It was 1969 when I was 17 years old and became pregnant for the only time. I didn't know it, but I was RH negative and had a miscarriage at 6-1/2 months. It was a little boy. I never told my mother I was pregnant until I went into labor and ended up in the Emergency Room. Forty years ago, it was a devastating and humiliating experience to be an unwed mother. I remember I was put in a room with a mother and her healthy baby. My Doctor treated me with disgust and disdain as if I had leprosy. The little boy was buried in the cemetery.
Later, when I was 21 years old, I wanted to get on birth control and my mother told me to go down to the Planned Parenthood clinic. I didn't really know anything about it, but I was afraid to get pregnant again. When I got to the clinic, the clerk at the registration desk handed me a paper to sign to get an IUD and to change in a gown. Then barefooted with only the gown on, I joined a group of other young women standing against the wall in the waiting room. I felt petrified and alone. Finally it was my turn and the doctor inserted the Dalken Shield IUD. Later this turned out to be one of the largest lawsuits in history, as thousands of women were injured by the IUD, became sterile or had difficulty becoming pregnant after removal. I never knew about the lawsuit until many years after it was all over.
I left the clinic alone and drove home. On the way I became faint and passed out. Just before I fainted I pulled my car over into a parking lot, threw the gearshift into park and slumped over the steering wheel. When I came too, my car was still running. I don't know how long I was unconscious. But that was just the beginning of my troubles.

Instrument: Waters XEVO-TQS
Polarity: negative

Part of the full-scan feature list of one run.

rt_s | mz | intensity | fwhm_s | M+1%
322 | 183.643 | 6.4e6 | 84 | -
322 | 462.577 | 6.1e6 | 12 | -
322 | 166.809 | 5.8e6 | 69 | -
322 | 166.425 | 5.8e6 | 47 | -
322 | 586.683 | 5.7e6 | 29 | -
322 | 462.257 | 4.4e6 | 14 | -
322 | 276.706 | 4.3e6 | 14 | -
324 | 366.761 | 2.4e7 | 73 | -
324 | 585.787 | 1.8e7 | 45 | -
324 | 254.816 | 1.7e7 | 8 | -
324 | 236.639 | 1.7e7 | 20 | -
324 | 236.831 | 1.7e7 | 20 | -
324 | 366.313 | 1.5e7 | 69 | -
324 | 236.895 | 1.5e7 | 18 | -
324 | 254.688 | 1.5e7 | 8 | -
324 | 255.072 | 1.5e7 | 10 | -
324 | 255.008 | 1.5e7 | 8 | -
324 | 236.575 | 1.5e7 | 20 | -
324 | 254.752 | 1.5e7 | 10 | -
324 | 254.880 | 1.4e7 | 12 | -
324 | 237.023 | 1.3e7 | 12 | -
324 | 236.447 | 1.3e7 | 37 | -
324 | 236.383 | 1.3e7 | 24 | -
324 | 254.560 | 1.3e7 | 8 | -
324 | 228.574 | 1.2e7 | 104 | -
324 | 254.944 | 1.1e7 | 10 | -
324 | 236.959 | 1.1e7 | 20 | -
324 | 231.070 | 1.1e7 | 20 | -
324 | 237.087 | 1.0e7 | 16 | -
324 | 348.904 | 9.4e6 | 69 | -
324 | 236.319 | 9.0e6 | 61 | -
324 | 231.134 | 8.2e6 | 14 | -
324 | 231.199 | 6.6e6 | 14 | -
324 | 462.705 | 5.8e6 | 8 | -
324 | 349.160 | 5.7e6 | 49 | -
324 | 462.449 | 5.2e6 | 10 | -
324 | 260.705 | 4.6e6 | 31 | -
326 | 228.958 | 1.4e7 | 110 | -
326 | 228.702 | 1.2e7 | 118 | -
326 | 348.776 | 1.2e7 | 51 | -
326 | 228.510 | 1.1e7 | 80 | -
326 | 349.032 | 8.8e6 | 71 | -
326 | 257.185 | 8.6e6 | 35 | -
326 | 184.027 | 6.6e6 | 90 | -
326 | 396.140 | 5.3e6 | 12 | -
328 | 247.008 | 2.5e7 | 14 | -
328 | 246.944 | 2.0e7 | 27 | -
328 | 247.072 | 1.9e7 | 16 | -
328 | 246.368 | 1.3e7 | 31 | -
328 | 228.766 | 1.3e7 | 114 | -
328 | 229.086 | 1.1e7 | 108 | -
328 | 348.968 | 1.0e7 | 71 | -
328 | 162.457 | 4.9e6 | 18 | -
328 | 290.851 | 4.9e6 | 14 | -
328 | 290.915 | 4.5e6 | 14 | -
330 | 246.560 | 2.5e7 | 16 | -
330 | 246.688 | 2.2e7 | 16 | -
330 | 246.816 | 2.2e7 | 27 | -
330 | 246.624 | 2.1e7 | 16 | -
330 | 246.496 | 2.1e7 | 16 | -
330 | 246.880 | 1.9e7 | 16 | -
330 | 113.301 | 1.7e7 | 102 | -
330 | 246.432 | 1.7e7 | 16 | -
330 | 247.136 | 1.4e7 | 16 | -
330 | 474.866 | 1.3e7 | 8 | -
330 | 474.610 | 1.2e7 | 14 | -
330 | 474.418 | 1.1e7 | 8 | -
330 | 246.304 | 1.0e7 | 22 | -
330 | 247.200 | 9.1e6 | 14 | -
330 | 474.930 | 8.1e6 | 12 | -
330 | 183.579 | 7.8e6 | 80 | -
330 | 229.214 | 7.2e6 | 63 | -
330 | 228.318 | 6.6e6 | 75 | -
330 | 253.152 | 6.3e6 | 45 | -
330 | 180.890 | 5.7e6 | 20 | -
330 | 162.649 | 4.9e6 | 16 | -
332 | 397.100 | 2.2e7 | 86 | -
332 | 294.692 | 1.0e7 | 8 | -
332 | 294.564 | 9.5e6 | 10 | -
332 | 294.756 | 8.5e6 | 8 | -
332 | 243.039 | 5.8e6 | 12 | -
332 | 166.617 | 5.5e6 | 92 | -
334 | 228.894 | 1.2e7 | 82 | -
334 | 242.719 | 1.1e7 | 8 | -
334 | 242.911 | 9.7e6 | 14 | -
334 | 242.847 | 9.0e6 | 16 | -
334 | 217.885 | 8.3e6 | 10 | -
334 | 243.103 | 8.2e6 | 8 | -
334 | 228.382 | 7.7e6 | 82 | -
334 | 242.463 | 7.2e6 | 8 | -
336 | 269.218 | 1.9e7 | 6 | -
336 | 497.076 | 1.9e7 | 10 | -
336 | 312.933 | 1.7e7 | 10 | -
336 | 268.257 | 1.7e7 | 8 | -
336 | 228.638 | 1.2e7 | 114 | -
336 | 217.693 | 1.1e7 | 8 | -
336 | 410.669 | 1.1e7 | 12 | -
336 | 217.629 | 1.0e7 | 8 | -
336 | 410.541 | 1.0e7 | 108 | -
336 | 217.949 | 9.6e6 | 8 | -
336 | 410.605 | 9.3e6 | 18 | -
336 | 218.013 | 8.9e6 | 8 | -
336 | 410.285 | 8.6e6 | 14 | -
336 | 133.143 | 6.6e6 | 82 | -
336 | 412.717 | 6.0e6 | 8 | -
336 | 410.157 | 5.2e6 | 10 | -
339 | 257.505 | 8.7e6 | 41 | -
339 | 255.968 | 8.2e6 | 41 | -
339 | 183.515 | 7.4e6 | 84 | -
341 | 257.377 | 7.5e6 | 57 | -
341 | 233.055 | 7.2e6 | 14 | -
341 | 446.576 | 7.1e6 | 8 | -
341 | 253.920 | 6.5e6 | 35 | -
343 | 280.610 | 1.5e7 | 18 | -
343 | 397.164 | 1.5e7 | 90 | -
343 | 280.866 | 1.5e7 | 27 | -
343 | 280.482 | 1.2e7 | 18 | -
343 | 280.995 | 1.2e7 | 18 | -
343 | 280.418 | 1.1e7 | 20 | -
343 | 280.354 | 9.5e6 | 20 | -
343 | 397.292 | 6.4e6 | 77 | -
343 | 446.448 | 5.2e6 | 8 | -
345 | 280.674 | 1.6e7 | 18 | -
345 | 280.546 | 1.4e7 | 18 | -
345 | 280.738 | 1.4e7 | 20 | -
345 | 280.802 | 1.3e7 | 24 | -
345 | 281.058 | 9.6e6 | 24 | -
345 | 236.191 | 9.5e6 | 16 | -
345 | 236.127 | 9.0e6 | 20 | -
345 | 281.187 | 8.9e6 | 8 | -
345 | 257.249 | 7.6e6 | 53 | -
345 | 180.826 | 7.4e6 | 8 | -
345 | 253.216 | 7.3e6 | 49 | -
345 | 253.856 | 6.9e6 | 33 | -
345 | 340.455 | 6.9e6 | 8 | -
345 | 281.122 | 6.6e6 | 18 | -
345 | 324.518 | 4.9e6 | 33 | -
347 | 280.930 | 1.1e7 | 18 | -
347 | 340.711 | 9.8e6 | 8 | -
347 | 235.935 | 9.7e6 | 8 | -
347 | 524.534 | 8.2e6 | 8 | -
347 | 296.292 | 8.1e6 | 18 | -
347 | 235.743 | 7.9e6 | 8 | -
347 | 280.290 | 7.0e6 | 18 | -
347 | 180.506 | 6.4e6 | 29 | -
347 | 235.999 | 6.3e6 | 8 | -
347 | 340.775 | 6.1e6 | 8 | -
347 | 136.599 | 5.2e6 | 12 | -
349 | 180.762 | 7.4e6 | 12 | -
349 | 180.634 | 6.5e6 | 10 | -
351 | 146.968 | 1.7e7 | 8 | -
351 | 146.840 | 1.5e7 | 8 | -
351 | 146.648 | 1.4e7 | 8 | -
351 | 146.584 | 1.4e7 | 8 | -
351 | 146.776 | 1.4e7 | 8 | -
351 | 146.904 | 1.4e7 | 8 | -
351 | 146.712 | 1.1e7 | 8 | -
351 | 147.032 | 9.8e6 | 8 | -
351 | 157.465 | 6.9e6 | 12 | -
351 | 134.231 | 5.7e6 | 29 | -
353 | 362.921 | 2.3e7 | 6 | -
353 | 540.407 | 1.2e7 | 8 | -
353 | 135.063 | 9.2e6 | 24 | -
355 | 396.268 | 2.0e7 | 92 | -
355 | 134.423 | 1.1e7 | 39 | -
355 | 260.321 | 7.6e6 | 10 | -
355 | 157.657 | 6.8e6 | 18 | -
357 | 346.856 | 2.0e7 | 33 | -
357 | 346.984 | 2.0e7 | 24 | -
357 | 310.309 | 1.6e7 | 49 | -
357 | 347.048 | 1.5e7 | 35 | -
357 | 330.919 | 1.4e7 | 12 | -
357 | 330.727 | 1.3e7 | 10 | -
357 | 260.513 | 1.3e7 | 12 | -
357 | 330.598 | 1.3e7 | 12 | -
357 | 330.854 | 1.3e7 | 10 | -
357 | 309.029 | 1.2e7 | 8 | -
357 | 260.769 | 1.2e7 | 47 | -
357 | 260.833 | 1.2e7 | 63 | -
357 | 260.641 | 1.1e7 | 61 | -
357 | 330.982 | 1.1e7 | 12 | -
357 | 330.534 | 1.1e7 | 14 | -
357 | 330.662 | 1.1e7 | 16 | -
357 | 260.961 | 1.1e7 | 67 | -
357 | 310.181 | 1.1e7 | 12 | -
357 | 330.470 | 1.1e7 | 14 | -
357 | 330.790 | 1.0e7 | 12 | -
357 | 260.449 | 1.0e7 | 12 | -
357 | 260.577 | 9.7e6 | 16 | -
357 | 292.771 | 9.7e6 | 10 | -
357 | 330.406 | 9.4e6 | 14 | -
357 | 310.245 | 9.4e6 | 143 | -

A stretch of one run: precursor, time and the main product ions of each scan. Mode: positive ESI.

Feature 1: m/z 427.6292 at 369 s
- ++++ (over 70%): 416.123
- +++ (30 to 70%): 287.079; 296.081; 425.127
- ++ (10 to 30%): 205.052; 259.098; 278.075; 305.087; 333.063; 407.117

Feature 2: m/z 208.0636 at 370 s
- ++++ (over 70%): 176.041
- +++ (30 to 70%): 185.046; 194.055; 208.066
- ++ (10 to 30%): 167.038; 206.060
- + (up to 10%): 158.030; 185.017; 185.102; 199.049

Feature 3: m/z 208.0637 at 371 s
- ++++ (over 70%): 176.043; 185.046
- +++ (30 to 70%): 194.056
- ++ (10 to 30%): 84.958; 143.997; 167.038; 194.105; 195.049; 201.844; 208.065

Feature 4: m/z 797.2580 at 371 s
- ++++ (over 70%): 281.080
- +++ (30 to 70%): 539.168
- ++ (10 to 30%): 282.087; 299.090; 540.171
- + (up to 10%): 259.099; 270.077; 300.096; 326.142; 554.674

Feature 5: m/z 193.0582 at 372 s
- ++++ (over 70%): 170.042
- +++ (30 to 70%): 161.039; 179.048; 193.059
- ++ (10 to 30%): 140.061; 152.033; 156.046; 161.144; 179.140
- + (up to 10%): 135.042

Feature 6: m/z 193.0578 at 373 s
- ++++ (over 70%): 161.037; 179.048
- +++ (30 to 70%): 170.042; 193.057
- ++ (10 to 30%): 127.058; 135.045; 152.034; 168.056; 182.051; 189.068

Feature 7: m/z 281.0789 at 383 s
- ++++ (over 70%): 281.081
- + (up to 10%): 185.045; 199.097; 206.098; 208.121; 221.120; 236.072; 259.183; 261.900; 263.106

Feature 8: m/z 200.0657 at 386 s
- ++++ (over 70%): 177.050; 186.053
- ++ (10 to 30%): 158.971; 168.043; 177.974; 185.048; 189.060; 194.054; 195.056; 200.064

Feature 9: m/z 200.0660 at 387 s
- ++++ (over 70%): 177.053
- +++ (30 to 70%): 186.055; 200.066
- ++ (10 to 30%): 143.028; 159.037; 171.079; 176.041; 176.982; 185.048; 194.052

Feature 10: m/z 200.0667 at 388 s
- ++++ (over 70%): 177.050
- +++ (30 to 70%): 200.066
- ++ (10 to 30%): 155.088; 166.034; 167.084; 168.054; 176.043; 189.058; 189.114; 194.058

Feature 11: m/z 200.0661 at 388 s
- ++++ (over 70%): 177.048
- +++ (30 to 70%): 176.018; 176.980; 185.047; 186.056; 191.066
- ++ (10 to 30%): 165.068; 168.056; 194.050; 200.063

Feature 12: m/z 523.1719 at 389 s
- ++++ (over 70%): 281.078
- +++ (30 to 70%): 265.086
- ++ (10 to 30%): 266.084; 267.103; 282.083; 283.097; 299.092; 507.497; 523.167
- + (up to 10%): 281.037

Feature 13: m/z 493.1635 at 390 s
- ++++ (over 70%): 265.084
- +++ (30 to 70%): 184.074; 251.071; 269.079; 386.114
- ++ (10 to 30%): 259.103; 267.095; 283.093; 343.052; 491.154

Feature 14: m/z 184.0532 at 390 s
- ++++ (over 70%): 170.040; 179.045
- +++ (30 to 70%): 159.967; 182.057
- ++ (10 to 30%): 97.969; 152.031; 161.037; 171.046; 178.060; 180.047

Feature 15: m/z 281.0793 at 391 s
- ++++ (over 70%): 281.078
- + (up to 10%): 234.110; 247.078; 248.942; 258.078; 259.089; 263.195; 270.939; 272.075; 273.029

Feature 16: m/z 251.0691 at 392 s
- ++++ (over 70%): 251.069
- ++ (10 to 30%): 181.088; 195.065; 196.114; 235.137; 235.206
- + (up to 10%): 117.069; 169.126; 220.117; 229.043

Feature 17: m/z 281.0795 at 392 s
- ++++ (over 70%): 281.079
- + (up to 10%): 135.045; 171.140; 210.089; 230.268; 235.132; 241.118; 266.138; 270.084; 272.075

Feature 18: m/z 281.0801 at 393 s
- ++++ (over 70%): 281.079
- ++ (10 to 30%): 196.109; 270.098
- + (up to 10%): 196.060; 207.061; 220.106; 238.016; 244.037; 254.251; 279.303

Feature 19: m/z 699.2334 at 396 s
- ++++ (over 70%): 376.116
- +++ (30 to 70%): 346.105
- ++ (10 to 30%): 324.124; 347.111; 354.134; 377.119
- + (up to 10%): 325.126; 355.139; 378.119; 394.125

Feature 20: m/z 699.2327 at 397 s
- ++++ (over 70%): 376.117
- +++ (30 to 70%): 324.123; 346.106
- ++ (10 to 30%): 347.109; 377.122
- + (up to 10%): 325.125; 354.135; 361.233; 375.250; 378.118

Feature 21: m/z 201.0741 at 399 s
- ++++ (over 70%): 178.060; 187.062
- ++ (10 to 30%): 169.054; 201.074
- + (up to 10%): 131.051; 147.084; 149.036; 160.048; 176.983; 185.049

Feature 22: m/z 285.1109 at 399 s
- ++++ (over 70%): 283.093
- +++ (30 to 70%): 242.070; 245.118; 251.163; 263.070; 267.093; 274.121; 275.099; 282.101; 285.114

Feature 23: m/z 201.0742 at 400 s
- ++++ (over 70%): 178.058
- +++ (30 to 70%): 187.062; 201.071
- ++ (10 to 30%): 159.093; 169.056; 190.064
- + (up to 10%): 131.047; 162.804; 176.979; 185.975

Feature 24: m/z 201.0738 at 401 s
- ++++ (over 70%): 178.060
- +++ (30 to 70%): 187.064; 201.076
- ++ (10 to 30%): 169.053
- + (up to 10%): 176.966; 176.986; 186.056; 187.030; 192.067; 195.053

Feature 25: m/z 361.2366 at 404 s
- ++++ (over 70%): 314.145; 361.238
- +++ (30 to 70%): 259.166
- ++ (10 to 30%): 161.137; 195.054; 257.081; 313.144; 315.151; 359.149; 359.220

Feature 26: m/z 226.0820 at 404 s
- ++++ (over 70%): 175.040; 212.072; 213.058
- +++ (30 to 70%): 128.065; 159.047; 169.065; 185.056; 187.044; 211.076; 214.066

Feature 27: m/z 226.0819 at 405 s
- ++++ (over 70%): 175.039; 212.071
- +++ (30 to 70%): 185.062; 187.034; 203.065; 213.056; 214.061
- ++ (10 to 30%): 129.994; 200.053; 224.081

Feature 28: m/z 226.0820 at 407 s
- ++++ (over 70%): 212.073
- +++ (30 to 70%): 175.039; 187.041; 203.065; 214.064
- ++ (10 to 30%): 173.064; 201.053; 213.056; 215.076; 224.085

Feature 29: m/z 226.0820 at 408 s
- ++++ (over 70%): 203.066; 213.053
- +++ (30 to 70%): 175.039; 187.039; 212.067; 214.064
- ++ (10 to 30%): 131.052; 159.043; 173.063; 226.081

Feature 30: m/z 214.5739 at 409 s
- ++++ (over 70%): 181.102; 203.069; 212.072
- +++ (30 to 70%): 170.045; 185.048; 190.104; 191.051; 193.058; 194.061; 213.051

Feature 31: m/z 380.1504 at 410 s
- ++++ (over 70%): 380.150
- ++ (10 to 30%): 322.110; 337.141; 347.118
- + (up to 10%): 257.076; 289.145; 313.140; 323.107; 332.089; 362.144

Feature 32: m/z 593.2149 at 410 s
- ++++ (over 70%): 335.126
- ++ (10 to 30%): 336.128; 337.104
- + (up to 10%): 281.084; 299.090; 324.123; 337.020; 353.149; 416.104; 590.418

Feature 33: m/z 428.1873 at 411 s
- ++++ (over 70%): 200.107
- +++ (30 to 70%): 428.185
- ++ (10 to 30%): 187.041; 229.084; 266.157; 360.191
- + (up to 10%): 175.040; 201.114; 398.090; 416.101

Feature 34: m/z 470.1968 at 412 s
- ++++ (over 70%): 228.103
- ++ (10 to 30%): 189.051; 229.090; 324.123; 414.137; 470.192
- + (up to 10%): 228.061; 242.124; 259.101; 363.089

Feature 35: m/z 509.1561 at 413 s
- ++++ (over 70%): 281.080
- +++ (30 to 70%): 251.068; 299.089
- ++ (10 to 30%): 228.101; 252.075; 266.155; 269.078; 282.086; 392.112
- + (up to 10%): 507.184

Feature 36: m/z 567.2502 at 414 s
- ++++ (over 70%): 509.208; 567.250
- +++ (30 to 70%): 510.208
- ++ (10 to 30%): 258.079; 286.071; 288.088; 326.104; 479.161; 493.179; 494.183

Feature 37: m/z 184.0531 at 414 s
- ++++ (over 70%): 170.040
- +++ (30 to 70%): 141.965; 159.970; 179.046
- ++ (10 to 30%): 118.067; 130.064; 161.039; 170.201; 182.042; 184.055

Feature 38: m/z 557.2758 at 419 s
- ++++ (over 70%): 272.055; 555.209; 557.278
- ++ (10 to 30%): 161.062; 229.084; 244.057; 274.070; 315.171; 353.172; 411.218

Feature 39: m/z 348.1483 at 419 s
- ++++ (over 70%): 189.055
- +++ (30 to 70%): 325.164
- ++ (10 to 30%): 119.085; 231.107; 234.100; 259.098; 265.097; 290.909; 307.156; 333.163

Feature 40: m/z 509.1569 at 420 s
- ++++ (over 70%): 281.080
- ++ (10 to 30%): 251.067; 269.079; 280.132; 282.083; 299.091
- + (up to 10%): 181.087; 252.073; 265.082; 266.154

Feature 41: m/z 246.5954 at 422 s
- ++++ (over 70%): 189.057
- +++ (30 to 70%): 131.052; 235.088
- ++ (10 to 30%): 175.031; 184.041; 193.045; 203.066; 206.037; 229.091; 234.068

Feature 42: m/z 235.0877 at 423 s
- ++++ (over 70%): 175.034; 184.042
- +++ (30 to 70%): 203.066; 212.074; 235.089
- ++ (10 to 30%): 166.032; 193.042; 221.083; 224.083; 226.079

I began having abdominal pain from time to time. I thought it was just my monthly cycle. Since I worked, I remembered many times silently going to the restroom and doubled over in pain. When it passed, I would go back to my desk. I never told anyone about the pain. It got worse over the years but I just endured it the best I could. I remember it was the most excruciating pain I had ever gone through.
Later after several failed marriages, I married again and wanted to try to have a child. I had the IUD removed but I couldn't get pregnant. Finally I went to a Fertility Clinic for testing and they did a dye test to see if the fallopian tubes were blocked. As I was laying on the exam table the Doctor said to look at the monitor and I could watch. As I looked at the screen I could see the dye moving toward the fallopian tubes and then spilling out into my abdomen. At that moment I felt a horrible burning pain and passed out on the table. I can still remember the Doctor screaming for help.
When I revived, the Doctor told me my fallopian tubes were scarred and totally blocked. It was then I knew it was from the IUD. That was the pain I experienced all those years. My hopes faded away to have children of my own.
Over the years I began to accept my situation, although it was hard. The first thing other women ask you is if you have any children. If you don't, you feel socially unacceptable. But now, after all this time I can find joy in a laughing child and embrace my nephews with love. I thank God for his patience with me and for his son Jesus Christ who became my all in all.